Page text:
The Atlanta Hotel

From The Nation, November 2, 2002

Alf's Bangkok Journal, January 2, 2004

The Atlanta’s enigmatic allure
Published on Nov 2, 2002

The cryptic message above the door says it all: "This is the place you're looking for - if you know it. If you don't, you'll never find it."

I've known about it for a year and been visiting at least once every few weeks ever since. The Atlanta is indeed what I was looking for but hadn't previously found during my five years in Bangkok.

Ensconced at the end of a nondescript residential soi, the Atlanta gets no passers-by, only patrons.

My introduction came at the hands of a seasoned human rights journalist who'd been visiting the Atlanta for decades as a place to conduct interviews in peace, or just savour the refined, low-key ambience and service in the hotel's restaurant.

Opening the smoked glass door reveals a world vaguely familiar but seldom seen any more, full of curves and the rich but soft colours of a forgotten era. Much more than a retro nod to the past, the look has simply been left to age like a fine wine in what the Atlanta calls "the oldest unaltered hotel lobby in Thailand".

The foyer also boasts a display of books by the many writers who've passed through this eclectic oasis at some point. The 1950s style lobby is well worth loitering in. The back yard garden and pool are charming, but perhaps the real attraction is the small hotel restaurant.

Isolated in time and distance from the rest of Bangkok, the Atlanta's restaurant offers a place to sit and think. This is no small thing in a city where upscale restaurants like to wedge a "Cafe" into their names but frown on lingering, which - and I hope they are reading - is the whole point of any real cafe.

The restaurant's subdued jazz and classical music, continuation of the lobby's classic styling, and amazing menu of very affordable Thai tastes, create a place and an atmosphere to let a few hours melt into the few decades that have already slipped by here.

Much more than a mere list of dishes, the menu is a scholarly work of art, describing in detail the excellent fare. And you've got to admire the throwback red and black emblazoning of "The Atlanta" on the cups and saucers in a font that suggests the bold masthead of The New Yorker (stacks of these and other literary and news periodicals are available for reading). The attention to detail tastefully abounds, but never overwhelms.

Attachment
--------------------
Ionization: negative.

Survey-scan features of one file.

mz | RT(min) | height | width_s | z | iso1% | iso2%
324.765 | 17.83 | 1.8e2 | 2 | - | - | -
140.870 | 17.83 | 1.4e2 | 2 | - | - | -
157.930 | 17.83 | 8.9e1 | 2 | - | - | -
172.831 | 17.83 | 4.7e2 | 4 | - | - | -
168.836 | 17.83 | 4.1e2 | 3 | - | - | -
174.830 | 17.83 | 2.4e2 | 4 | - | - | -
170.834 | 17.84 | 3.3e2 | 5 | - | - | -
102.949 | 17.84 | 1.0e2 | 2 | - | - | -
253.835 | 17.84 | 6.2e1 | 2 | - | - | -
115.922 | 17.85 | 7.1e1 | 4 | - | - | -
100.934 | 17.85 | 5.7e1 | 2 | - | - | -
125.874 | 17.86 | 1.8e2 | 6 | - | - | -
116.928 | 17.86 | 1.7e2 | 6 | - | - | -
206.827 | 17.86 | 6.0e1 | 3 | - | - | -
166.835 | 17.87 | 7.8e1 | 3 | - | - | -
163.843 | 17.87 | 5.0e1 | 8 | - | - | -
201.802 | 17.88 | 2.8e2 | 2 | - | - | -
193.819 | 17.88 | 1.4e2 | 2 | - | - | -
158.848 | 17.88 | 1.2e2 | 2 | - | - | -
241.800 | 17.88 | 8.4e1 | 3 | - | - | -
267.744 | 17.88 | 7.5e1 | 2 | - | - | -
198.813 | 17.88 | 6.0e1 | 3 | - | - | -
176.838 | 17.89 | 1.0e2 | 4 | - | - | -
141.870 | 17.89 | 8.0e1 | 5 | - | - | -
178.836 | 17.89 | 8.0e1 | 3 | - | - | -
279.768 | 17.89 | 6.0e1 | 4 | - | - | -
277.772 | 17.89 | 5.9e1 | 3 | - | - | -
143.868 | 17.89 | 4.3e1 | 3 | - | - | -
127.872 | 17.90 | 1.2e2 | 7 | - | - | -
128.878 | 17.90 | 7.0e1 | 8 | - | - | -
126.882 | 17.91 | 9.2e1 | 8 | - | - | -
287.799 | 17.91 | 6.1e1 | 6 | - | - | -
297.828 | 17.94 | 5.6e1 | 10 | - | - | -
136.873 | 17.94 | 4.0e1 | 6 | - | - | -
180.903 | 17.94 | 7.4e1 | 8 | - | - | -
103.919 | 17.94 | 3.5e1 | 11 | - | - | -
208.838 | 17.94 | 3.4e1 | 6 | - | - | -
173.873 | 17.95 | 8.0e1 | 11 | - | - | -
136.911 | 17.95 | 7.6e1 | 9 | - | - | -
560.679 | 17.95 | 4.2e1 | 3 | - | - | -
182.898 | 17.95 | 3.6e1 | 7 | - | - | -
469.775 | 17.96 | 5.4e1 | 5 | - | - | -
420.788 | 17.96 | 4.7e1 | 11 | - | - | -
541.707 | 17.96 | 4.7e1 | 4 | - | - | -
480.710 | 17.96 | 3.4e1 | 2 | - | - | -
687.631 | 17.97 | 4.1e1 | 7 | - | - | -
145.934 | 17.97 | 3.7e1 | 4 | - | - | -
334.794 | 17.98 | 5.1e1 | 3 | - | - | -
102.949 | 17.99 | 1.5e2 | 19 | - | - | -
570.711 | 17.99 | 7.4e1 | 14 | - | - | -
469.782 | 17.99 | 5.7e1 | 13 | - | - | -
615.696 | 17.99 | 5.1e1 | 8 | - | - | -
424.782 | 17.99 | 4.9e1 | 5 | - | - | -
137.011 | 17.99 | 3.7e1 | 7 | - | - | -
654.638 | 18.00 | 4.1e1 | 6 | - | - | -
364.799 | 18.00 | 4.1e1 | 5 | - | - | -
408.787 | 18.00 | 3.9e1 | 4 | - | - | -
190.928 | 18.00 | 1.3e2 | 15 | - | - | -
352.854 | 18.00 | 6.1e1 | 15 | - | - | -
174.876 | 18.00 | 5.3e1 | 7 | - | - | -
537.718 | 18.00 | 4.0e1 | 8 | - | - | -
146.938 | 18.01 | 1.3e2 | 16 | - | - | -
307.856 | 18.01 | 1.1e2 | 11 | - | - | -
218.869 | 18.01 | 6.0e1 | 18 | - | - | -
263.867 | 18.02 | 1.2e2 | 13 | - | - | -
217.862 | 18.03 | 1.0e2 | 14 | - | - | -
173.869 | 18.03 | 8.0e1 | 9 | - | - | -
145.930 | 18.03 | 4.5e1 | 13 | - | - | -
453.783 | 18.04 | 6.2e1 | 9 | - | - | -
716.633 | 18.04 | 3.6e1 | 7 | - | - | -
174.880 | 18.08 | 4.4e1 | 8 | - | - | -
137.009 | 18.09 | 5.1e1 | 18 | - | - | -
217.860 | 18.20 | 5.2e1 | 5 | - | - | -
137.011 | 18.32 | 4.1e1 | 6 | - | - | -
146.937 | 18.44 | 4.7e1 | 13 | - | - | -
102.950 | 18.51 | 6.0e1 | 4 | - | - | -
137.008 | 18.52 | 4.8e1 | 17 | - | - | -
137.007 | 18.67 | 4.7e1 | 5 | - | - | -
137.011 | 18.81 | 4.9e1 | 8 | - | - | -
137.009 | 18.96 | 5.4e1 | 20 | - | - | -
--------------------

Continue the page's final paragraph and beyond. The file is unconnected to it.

There's no place quite like this.

A couple of times on weekend afternoons my girlfriend and I have tried to convert at least one table of a local 'cafe' into the more European sense, dispatching the army of cutlery to the far side of our table, and coasting on smiles and firm but polite requests for just coffee and a place to read for a few hours. But it doesn't work very long - especially if the place closes between lunch and dinner.

Upscale coffee houses like Starbucks and Gloria Jeans help fill the gap but while reliable, they can get boringly predictable if you go too often.

As a recent Nation editorial said, oral traditions hold strong influence in Thailand to the determent of reading and writing. Helping support literary trends, the Atlanta attracts the type that wants something beyond actress/model pocketbooks. The back of the popular postcards of its classic lobby states that the Atlanta is "popular with writers, academics, artists, cinema and theatre and other professional people", the hotel describes itself as "untouched by modern pop culture".

The message written on a coaster is franker in lambasting the losers who come to Bangkok for the wrong reasons and who are not welcome in this classy place: "Zero tolerance & sleaze free zone; No sex tourists, junkies, louts & other degenerates."

But well-behaved rogues and creative nonconformists are welcome.

While the traditional teahouse of East Asia has been re-spun into hip hangouts for new generations in places like Seoul's Insadong district, Thai youth, so carefully fashion-conscious in dress and other respects, are content to plunk open books in vibe-free places like Dunkin' Donuts and Santa's at Siam Square.

Sure, there are cool artistic venues like the About Cafe and the hangouts of Phra Athit, but these are basically bars in drag, open at night, with a focus on alcohol and loud socialising, not caffeine and quieter conversations or literary pursuits beyond the latest copy of Lips.

For a discerning clientele, the Atlanta offers a distinguished alternative.

Carleton Cole
The Nation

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